The advent of Covid-19 changed everything, including plans of the Department of Human Settlements that were presented previously to a mini-plenary budget debate vote of the National Assembly (NA) – and the pandemic has changed even the way people live. That was what the Minister of Human Settlements, Water and Sanitation, Ms Lindiwe Sisulu, told Members of the NA yesterday.
Presenting her budget debate speech for the Department of Human Settlements, Ms Sisulu said Covid-19 has agitated for solutions here and now. “It incidentally thrust innovation in our face. It created a certain urgency around making sure that people are protected from the elements and consequently most of the plans we laid out had to be delayed,” she said.
Ms Sisulu said the plans have been replaced by an even greater drive to deliver more, deliver differently, deliver faster. “Driven by the pandemic, what we have been able to achieve in the past five months has been nothing but outstanding. It may not have been part of our original plans, but it showed our ability to respond to any situation as it unfolded,” she added.
She said at the back of this pandemic they have gained greater impetus, provided society with greater insight into the urgency and need for shelter and showed the department for what it is – ‘a caring department, ready to reach out and find solutions to most of the problems we encountered, including, unfortunately evictions and invasions”.
Ms Sisulu highlighted the successes of her department in her speech, and those successes include the innovative ways they have used to house the people, notably the community of Wilgeheuwel in Roodepoort. She said in less than three weeks they were able to provide 70 families with decent shelter, water and sanitation.
She said in the Eastern Cape, we are on-site building 1 000 TRUs in Buffalo City at Duncan Village. These will also allow us to fast-track the implementation of the Duncan Village housing project, which has been delayed for a while though court processes.
In Gauteng, she said they have TRUs being rolled out to provide space for social distancing and future development of the informal settlements. Among others, Zandspruit will yield 1 402 units, Tanganani Ext 7 will yield 1 108, and Rabbie Ridge will yield 1 200 units. In the immediate term, she said, the Housing Development Agency (HDA) will assist the government to build 6 371 TRUs of these units across the country – with other provinces such as KwaZulu-Natal, Limpopo, and Eastern Cape building more with the private sector.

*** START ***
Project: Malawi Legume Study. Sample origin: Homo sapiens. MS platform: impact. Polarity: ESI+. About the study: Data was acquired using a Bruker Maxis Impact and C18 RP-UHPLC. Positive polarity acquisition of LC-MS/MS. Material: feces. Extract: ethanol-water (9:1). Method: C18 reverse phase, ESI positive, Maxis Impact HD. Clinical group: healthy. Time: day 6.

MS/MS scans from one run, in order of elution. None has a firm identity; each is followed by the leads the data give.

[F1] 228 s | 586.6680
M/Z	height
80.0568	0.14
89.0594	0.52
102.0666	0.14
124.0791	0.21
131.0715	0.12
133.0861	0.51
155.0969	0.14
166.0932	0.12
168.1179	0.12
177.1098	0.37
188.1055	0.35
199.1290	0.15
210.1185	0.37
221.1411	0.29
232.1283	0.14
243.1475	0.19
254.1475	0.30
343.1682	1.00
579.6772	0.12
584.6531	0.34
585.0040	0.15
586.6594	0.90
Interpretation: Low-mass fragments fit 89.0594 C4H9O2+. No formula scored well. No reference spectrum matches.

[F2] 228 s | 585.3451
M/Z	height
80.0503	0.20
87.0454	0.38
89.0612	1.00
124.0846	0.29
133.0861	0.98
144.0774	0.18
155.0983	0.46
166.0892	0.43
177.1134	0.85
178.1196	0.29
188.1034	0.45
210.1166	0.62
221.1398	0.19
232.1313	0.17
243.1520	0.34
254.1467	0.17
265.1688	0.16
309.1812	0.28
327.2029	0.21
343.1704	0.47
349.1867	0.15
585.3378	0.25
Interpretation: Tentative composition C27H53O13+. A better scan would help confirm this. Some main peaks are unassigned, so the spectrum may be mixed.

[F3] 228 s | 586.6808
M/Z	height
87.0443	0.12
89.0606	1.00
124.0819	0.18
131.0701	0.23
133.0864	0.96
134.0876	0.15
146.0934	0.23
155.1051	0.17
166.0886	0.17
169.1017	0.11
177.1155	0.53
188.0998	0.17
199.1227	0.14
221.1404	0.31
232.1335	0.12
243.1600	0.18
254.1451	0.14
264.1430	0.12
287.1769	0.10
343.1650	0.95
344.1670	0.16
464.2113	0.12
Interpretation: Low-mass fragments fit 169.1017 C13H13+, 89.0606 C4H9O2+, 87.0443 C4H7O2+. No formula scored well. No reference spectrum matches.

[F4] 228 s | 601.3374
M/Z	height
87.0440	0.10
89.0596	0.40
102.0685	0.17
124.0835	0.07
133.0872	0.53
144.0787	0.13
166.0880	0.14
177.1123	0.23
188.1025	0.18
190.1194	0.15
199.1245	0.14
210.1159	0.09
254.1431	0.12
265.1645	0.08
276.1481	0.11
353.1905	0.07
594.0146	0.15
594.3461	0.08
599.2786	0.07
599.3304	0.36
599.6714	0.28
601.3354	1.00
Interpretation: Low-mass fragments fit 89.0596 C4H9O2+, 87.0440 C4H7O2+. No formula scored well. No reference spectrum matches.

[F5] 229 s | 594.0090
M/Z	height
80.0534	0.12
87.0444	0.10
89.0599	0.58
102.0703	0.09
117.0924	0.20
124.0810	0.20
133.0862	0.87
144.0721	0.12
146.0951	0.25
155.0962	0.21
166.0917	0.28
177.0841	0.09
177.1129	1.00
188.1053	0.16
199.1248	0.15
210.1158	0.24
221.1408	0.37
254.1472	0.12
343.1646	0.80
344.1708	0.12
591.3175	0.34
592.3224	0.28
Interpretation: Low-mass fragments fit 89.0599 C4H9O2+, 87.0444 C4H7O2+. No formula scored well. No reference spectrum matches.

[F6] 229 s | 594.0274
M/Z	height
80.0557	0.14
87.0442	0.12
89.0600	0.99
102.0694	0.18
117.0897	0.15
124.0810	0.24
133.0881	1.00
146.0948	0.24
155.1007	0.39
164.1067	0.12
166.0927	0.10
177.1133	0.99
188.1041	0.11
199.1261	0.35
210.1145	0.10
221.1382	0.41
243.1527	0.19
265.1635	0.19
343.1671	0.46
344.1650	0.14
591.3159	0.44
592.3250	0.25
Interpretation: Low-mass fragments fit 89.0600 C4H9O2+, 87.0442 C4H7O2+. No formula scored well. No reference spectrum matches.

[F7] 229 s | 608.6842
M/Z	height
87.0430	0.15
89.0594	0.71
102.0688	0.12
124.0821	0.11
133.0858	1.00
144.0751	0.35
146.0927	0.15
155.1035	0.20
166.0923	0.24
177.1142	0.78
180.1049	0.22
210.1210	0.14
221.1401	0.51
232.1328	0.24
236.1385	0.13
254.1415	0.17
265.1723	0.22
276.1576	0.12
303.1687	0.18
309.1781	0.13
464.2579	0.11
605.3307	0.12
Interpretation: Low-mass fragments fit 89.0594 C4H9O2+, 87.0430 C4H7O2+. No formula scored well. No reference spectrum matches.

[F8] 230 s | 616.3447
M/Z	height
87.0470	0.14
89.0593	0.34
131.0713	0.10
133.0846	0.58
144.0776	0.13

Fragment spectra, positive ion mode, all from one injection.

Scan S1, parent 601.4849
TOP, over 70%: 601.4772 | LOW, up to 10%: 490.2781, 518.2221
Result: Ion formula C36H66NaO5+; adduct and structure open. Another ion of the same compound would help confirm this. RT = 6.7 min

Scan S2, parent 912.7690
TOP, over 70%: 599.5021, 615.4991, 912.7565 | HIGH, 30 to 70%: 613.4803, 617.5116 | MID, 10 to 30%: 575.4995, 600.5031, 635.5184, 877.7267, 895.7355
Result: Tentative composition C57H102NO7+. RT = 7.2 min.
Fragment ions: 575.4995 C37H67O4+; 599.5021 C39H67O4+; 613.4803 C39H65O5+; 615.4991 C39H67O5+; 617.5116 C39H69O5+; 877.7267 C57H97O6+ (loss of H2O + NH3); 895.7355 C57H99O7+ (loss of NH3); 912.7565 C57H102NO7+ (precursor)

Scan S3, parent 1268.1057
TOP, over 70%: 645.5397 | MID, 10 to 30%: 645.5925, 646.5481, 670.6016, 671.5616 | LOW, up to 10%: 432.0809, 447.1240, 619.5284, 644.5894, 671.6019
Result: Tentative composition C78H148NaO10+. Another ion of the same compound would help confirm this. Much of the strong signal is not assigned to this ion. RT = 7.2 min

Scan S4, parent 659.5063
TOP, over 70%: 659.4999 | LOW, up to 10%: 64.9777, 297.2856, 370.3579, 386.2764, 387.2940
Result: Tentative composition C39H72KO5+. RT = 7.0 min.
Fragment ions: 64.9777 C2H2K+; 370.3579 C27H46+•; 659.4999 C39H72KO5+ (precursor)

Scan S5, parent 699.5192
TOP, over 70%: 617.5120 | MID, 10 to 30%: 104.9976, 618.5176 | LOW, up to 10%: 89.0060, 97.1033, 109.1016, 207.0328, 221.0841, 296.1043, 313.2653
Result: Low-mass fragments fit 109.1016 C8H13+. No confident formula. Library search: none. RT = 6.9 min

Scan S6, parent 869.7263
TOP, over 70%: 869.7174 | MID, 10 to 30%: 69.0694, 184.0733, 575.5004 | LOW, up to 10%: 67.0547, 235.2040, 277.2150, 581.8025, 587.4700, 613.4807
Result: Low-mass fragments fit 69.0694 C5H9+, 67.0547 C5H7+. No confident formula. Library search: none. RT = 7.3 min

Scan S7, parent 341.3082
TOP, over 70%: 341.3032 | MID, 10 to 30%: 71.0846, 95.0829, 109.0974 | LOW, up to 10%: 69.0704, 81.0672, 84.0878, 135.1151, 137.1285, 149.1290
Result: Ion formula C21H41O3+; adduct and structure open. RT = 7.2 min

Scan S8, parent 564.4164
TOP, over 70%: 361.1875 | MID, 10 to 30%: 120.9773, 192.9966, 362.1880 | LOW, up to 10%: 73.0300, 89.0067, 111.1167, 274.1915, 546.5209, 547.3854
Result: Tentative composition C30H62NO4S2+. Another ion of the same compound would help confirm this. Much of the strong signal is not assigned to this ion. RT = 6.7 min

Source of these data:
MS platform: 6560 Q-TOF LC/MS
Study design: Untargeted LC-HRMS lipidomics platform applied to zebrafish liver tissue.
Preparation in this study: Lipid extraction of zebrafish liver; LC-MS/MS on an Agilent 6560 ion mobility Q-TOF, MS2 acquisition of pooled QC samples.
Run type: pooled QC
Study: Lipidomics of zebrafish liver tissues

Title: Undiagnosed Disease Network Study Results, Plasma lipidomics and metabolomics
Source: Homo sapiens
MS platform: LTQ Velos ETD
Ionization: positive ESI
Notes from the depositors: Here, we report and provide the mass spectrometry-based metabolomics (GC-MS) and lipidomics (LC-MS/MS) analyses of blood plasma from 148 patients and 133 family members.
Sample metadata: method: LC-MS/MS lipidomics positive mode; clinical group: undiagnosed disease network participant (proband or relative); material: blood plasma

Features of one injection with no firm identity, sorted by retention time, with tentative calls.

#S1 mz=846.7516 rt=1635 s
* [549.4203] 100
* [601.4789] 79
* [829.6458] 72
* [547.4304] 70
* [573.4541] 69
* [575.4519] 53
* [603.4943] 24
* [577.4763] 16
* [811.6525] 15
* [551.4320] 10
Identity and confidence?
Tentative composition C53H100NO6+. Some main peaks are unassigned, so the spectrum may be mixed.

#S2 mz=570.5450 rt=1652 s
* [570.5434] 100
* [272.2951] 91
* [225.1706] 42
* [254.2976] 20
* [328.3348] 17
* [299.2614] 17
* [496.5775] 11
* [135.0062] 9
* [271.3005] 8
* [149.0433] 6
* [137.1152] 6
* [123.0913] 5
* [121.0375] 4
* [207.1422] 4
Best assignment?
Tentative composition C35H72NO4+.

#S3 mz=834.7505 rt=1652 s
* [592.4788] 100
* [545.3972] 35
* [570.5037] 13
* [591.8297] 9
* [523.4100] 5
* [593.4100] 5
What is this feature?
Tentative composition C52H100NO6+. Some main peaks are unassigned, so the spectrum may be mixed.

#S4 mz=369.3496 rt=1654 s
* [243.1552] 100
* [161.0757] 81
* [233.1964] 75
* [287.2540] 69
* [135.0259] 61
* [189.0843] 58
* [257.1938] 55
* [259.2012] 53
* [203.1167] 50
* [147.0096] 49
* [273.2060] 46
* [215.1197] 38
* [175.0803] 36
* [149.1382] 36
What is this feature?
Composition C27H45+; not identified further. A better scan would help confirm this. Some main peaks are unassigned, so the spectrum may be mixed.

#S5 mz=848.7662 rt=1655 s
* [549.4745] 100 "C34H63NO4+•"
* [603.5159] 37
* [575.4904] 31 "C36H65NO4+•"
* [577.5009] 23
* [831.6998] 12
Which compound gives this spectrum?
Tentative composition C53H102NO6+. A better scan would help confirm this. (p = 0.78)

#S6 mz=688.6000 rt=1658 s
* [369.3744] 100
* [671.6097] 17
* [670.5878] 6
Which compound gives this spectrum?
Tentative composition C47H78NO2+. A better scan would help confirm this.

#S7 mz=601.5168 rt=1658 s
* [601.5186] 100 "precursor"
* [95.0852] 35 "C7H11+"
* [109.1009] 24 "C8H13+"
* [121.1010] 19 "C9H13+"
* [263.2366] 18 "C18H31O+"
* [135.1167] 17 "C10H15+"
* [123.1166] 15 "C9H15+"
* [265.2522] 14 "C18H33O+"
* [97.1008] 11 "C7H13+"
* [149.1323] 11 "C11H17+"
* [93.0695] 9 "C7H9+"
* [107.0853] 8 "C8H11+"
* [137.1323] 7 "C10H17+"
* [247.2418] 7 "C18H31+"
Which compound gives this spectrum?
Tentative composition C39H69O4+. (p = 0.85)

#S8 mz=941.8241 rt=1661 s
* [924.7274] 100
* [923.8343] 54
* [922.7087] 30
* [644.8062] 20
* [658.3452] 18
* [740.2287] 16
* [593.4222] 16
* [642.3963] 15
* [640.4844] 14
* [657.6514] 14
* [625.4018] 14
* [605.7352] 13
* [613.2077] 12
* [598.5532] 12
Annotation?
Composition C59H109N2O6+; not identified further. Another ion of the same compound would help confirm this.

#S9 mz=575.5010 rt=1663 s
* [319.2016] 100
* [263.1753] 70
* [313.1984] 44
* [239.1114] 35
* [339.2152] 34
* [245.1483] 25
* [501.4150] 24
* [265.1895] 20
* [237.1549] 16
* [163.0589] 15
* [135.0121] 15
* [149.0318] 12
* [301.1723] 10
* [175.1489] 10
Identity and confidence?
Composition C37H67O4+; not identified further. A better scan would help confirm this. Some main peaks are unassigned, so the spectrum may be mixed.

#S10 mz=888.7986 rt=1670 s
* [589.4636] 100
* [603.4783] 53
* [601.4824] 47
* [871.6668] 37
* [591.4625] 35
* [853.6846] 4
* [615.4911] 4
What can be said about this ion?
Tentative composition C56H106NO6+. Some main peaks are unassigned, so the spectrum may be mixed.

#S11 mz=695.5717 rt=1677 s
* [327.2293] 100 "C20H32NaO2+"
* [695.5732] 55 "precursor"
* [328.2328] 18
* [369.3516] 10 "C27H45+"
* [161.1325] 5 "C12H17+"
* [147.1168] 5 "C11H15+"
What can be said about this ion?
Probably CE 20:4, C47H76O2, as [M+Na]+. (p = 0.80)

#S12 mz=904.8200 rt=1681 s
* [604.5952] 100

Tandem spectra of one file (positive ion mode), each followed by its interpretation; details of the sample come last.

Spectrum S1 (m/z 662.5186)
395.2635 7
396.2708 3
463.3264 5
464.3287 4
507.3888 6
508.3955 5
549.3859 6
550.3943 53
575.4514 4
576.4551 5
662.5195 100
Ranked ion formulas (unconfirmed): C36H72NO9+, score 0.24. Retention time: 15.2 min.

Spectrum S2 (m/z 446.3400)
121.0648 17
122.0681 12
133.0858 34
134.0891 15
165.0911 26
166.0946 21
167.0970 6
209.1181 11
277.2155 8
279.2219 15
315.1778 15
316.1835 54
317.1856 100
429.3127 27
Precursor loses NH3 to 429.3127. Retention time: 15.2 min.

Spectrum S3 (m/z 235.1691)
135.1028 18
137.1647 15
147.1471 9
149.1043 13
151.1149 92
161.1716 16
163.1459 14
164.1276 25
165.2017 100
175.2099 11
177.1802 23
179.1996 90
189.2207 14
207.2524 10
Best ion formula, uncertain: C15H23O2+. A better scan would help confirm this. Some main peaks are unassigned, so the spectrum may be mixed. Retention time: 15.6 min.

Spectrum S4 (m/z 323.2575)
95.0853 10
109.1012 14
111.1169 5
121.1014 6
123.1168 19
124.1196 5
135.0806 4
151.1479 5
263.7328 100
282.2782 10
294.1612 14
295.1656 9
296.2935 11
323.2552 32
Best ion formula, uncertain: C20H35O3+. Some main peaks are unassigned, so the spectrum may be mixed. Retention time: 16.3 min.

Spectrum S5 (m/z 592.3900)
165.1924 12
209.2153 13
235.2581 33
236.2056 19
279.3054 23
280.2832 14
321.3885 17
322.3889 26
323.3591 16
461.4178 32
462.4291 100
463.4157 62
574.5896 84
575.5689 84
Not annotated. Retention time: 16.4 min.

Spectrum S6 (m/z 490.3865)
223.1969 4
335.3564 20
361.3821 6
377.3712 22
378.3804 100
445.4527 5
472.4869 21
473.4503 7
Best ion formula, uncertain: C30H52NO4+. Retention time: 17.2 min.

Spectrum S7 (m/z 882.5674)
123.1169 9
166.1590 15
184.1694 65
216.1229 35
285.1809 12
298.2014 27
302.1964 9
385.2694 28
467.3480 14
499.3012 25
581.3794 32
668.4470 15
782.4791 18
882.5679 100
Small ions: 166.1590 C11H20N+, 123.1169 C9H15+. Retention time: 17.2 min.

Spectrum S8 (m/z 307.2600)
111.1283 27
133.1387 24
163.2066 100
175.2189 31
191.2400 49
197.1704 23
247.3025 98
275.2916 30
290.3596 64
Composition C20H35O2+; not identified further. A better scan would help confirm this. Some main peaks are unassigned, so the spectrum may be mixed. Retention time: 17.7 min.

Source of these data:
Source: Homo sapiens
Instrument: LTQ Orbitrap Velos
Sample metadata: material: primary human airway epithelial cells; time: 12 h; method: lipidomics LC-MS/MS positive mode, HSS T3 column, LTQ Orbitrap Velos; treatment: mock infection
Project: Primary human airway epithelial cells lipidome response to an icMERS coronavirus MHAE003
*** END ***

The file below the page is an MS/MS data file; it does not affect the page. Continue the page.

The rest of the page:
She told members of the National Assembly that Human Settlements has the greatest ability to turn around the South African economy after the pandemic. “We have shown the private sector, we have shown the donor community, and we have shown our people that we are a dependable team. We would like them to invest in us, support us and join us in our work to achieve a more equitable social order. Mass housing delivery will provide us with what the Marshall Plan provided Western Europe [after the Second World War],” she said.
She said currently they are readying themselves and their institutions to anchor human settlements as the biggest catalyst for reinvigorating the economy after the pandemic. Recently, she said as part of the response to Covid-19, her department fast-tracked the launch of Elijah Barayi Mega Project in Gauteng, where 1 500 approved beneficiaries from Khuthong Informal settlements are being relocated into their homes.
Hostels have also been identified as overcrowded spaces that would place our people in danger. In line with this, her department has identified Mamelodi Hostel, which is one of the most overcrowded hostels in the country. For the de-densification programme there, they are currently constructing more than 1 000 temporary residential units for the residents of the hostel.
Ms Sisulu said, together with the provinces, her department is working with communities and municipalities to incrementally upgrade more than 300 informal settlements to improve living conditions of households. She said R2.4 billion and R2.2 billion has been allocated to provinces and metros respectively in the current budget, towards the upgrading of informal settlements.
“The need to improve living conditions in informal settlements became even more pressing. The upgrading plans that were already agreed with communities and municipalities needed to be implemented instantly,” she added.
On title deeds, she said: “We maintain our focus to eradicate backlogs in registering title deeds. As we stated before, a title deed empowers a household to be certain of the ownership of the house they live in and frees them to participate in the property market.”
In that regard, she said the priority is to complete all the outstanding township proclamations required to register title deeds. The funding for title deeds will henceforth form part of the Human Settlements Development Grant, and so forms part of the mainstream programmes.
On land grabs and evictions, she said: “We will resist the unlawful occupation of land in the same way that we have resisted the eviction of people. The Constitution is very clear on these and the processes to be followed. Lawlessness does not reflect progressive ideals.”
By Mava Lukani
21 July 2020